The True Basis of Colic - Woodmam

There’s no place like home.

Dorothy, The Wizard of Oz

After centuries of myths and confusion, I am convinced that the true basis of colic is simply that fussy babies need the sensations of the womb to help stay calm.

You might ask, “If all babies get evicted early and need a fourth trimester, why don’t they all get colic?”

The reason is simple: Most babies can handle being born too soon because they have mild temperaments and good self-calming abilities. Thus, despite being exposed to waves of overstimulation and understimulation, they can soothe themselves.

Colicky babies, on the other hand, have big trouble with self-calming. They live through the same experiences as calm babies, but rather than taking them in stride, they overreact dramatically. These infants desperately need the sensations of the womb to help them turn on their calming reflex.

The Colic Elephant: A Blend of the Fourth Trimester and Other Colic Theories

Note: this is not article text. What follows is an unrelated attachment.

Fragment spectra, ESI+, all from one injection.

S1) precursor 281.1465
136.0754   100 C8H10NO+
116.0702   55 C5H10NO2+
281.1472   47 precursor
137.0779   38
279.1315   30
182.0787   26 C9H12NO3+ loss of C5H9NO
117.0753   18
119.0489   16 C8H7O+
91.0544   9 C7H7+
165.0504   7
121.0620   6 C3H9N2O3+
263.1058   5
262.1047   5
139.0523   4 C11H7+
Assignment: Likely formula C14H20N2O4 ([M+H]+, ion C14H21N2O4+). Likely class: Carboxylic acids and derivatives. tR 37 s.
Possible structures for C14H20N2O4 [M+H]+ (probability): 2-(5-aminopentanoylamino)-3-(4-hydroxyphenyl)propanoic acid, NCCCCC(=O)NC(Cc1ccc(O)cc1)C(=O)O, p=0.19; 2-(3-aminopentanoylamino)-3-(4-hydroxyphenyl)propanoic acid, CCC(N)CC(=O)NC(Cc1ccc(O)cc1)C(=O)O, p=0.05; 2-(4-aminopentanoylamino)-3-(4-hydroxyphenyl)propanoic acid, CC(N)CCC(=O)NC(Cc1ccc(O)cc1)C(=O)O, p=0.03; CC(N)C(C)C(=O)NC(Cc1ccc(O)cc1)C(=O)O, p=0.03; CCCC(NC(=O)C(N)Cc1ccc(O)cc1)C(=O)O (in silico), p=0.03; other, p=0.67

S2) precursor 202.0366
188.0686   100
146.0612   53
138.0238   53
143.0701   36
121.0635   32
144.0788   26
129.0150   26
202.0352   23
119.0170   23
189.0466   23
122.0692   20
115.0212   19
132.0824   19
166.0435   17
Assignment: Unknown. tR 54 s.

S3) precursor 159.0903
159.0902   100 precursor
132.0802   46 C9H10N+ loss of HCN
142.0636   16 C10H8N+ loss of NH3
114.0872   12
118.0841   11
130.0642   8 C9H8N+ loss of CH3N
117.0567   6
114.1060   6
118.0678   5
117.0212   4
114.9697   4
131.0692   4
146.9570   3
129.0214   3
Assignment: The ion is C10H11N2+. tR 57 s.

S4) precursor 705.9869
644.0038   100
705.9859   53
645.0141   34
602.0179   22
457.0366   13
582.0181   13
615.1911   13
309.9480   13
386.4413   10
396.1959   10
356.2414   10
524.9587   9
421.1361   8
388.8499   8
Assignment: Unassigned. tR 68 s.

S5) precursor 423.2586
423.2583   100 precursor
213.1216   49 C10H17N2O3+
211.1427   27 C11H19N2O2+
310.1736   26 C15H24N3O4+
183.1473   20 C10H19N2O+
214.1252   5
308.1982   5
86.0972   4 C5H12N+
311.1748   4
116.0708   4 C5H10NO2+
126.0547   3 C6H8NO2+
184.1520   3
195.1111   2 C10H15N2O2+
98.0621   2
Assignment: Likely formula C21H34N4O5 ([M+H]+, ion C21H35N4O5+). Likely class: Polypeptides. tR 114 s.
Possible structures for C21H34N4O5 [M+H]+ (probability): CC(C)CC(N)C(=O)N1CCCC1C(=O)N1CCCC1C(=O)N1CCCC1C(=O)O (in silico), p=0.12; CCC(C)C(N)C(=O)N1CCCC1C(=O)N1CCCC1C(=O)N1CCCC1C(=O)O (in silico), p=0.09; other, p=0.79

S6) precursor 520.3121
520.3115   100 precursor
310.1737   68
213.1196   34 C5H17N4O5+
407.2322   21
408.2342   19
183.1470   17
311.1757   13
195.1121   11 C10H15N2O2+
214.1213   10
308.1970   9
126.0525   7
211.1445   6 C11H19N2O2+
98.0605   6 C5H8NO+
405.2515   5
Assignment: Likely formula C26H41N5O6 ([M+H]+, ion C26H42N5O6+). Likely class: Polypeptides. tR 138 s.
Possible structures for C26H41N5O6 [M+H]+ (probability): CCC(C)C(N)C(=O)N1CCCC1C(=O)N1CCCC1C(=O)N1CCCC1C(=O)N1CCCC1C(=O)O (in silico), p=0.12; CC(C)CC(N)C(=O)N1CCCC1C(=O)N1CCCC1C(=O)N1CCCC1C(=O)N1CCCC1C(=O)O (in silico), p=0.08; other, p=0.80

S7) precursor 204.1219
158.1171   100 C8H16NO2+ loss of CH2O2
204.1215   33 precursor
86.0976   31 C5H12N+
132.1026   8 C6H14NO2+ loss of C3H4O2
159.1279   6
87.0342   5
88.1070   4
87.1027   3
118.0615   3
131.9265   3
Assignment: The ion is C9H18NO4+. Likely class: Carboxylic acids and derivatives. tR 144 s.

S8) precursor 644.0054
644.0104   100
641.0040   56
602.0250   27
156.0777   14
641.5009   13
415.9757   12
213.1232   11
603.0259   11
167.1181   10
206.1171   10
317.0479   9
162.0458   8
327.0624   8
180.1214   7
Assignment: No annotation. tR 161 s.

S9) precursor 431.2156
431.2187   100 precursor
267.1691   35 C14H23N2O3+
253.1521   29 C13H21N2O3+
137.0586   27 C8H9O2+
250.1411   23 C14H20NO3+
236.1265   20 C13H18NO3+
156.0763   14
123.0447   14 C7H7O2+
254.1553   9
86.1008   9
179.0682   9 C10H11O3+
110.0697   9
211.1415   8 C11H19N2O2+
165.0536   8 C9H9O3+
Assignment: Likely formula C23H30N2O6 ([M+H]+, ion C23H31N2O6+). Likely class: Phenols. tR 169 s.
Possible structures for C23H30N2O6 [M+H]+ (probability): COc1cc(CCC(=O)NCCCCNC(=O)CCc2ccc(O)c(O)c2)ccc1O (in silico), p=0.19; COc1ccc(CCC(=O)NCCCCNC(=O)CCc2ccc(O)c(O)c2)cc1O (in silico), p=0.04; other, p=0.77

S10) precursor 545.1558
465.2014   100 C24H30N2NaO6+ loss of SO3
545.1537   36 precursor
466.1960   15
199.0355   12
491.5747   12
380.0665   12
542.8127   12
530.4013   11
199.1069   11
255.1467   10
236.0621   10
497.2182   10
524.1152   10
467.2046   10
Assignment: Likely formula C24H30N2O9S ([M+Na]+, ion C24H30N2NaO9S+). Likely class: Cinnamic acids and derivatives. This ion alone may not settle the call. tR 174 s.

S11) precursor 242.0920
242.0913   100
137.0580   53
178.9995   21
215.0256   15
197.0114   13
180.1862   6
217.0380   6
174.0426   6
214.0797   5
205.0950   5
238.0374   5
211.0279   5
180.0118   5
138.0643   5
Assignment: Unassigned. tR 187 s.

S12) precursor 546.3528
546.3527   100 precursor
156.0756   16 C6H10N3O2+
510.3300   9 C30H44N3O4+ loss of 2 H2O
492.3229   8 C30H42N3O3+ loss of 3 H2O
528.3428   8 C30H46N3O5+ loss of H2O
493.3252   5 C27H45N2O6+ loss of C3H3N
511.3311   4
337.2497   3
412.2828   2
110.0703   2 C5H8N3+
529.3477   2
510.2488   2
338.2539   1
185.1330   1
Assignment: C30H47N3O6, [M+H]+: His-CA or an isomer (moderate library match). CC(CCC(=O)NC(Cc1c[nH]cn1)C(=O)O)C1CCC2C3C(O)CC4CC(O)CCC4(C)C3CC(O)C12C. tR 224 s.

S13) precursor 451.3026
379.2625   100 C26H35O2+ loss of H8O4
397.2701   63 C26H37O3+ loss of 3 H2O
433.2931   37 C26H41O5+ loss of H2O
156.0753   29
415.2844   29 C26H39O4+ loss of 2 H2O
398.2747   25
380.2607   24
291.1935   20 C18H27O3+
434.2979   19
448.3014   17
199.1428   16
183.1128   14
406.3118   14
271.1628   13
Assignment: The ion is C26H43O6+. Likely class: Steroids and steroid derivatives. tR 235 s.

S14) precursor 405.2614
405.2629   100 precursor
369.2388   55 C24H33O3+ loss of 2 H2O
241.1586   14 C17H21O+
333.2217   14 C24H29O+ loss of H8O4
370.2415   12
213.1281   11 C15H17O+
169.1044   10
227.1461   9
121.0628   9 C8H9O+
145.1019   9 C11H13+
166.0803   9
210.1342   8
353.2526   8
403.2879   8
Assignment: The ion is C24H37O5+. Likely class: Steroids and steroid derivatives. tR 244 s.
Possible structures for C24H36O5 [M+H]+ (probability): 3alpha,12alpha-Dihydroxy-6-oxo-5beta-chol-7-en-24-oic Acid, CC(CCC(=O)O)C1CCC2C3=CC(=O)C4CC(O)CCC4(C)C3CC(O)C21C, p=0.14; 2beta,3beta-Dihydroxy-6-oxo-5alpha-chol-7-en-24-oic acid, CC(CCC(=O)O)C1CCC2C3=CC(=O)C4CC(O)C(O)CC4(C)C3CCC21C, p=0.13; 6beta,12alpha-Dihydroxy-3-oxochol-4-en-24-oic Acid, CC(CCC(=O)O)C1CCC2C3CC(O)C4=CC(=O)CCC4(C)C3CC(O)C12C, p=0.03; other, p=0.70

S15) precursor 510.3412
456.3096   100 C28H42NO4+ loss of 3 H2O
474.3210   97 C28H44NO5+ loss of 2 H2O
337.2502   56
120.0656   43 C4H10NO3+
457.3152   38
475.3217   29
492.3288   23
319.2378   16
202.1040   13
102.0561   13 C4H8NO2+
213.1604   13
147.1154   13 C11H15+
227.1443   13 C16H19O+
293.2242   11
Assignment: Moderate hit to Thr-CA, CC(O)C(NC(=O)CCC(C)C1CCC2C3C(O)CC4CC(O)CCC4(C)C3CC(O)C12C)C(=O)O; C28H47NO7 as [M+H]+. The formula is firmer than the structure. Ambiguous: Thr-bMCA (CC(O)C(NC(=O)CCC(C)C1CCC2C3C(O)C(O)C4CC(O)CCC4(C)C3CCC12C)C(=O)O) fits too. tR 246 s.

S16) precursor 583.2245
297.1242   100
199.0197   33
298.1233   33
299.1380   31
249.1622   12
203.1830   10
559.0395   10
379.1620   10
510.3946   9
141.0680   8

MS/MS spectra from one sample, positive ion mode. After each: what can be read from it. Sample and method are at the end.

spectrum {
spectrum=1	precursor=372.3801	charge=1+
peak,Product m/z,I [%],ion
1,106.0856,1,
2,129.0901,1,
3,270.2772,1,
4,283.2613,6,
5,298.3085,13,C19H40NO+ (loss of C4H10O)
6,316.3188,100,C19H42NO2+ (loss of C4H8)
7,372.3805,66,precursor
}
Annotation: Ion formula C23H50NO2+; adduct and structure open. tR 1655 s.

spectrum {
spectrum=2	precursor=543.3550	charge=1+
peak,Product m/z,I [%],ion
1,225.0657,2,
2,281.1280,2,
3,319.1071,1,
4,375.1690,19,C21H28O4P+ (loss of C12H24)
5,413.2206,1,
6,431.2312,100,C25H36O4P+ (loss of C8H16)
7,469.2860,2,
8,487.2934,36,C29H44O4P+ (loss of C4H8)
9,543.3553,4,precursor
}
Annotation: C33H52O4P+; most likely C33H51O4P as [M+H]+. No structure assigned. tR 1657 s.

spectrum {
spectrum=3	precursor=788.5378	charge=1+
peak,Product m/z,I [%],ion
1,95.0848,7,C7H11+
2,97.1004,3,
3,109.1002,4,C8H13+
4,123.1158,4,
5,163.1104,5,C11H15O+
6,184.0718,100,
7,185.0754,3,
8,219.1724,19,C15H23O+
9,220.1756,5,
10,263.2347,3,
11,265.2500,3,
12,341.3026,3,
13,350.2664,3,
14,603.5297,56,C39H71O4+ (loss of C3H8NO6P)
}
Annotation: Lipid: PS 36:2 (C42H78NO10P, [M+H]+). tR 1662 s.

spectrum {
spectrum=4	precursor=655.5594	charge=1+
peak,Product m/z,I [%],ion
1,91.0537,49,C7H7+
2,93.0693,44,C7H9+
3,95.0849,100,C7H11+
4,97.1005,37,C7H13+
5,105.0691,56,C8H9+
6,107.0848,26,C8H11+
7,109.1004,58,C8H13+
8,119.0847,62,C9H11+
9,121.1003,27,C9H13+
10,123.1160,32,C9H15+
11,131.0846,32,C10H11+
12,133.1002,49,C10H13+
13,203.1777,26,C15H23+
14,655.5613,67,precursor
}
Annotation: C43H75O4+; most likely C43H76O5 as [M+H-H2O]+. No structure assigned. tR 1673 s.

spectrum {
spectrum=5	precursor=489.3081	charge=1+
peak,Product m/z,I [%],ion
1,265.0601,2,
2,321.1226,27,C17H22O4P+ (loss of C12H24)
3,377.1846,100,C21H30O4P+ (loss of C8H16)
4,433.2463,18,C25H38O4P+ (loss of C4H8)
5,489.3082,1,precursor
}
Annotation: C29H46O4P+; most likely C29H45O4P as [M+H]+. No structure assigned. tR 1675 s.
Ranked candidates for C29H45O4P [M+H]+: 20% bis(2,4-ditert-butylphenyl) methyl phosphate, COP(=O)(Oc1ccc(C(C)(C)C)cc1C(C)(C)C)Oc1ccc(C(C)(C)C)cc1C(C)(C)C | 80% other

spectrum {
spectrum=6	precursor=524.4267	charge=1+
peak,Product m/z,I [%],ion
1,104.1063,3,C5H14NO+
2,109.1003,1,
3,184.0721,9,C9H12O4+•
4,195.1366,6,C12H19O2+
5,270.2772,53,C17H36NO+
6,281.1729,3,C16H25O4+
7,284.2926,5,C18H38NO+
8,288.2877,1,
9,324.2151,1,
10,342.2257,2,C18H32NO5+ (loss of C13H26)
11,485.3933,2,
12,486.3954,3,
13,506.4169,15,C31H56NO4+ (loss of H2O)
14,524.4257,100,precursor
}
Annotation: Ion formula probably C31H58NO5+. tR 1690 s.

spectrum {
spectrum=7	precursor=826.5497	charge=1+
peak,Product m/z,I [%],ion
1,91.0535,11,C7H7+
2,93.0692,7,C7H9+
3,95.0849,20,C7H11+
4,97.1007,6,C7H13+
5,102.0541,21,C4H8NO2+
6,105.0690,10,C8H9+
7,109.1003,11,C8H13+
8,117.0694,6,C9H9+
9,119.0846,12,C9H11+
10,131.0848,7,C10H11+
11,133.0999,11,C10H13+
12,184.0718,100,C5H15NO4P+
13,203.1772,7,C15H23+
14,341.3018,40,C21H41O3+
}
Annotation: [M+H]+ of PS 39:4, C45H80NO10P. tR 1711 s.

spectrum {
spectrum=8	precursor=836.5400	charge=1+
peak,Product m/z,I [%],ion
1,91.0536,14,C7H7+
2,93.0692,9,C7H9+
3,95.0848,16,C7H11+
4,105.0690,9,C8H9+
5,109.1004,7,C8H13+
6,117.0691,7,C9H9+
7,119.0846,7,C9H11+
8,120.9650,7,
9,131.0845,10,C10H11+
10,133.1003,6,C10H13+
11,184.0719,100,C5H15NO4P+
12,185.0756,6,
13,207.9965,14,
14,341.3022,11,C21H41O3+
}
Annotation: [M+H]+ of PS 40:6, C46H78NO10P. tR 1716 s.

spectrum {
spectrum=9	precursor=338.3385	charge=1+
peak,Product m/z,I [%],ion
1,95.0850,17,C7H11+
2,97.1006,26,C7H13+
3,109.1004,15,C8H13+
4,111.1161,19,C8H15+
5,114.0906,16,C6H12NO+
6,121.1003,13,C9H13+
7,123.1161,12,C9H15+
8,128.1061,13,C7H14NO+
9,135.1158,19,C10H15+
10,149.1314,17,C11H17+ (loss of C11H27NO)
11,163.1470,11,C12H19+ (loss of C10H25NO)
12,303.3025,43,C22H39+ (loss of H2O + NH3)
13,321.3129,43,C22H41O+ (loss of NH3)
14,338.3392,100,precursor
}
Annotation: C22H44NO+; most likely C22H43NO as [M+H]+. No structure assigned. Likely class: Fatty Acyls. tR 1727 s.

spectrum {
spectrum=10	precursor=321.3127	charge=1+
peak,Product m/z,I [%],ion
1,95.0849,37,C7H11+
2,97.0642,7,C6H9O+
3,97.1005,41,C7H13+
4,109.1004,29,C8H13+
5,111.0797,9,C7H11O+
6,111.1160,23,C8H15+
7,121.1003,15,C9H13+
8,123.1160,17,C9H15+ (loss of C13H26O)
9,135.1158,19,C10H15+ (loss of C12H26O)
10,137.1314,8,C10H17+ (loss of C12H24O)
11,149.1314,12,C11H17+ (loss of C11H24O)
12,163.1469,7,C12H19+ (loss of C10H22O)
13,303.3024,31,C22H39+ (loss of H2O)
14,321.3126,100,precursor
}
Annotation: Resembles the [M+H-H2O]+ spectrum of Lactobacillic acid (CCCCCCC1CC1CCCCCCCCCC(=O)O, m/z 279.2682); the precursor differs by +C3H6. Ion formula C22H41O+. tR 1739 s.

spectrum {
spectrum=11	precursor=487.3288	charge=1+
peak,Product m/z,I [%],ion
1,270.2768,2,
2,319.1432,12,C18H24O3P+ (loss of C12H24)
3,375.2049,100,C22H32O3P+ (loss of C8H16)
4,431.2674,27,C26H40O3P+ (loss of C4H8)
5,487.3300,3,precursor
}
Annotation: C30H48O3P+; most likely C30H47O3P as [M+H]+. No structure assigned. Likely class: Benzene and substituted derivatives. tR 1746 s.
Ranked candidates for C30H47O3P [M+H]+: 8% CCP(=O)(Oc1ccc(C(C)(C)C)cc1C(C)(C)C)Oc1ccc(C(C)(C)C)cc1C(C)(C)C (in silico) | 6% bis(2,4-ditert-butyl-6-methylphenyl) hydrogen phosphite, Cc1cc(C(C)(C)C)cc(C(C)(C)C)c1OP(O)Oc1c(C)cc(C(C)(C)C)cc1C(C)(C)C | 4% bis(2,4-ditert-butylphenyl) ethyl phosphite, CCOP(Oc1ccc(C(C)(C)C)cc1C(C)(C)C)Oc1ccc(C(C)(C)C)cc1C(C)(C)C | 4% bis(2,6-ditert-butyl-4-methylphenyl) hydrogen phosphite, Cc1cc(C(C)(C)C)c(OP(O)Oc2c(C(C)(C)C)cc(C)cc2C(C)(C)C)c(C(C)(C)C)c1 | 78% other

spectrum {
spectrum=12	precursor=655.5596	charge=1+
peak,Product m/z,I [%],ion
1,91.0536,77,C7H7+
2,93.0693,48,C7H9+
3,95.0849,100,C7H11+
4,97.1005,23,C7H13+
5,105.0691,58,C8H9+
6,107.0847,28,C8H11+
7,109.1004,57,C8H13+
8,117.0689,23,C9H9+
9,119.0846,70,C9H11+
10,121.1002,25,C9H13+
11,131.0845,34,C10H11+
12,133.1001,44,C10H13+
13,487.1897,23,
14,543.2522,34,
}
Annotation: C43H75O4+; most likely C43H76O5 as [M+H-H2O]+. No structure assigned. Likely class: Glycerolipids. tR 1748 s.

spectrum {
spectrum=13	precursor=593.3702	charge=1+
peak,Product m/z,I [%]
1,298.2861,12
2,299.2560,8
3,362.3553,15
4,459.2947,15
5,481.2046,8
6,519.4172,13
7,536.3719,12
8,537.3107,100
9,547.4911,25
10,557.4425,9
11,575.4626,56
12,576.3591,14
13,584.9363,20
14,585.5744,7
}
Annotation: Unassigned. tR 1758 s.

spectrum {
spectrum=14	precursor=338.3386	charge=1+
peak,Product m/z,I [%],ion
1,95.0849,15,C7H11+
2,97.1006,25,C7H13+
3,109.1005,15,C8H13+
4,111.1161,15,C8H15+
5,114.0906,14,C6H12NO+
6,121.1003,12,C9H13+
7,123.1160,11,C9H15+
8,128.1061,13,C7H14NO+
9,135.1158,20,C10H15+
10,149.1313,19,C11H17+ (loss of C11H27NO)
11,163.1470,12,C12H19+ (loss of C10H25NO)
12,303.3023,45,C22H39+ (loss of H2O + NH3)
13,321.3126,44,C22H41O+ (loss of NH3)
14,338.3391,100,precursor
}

As we’ve discussed, experts have blamed colic on tummy troubles, anxiety, immaturity, and temperament. But, like the blind men and the elephant, these experts perceived only parts of the problem and overlooked the all-important common link—the missing fourth trimester.

The missing fourth trimester makes babies vulnerable to the unstable qualities of their individual natures (brain immaturity and challenging temperament) and to small daily upsets.

This is how I believe all the colic theories relate to one another:

1. Brain Immaturity—This inborn characteristic can greatly increase a baby’s need for a fourth trimester. Fussy infants have such poor state control and self-calming ability that even small amounts of over- or understimulation can set off a chain reaction of escalating flailing and loud cries.

2. Temperament—A baby whose nature is extremely sensitive and/or intense often overreacts to small disturbances and needs a great deal of help turning on the calming reflex.

3. Big Tummy Troubles—Pain from food allergies or acid reflux can occasionally make a baby frantic. But these problems are much more distressing in babies whose self-calming ability is immature or who have challenging temperaments.

4. Tiny Tummy Troubles—Constipation and gas can spark discomfort that provokes crying in babies with brain immaturity and/or a challenging temperament.

5. Maternal Anxiety—Fussy babies sometimes cry more when their anxious mothers handle them too gently or jump chaotically from one ineffective soothing attempt to another.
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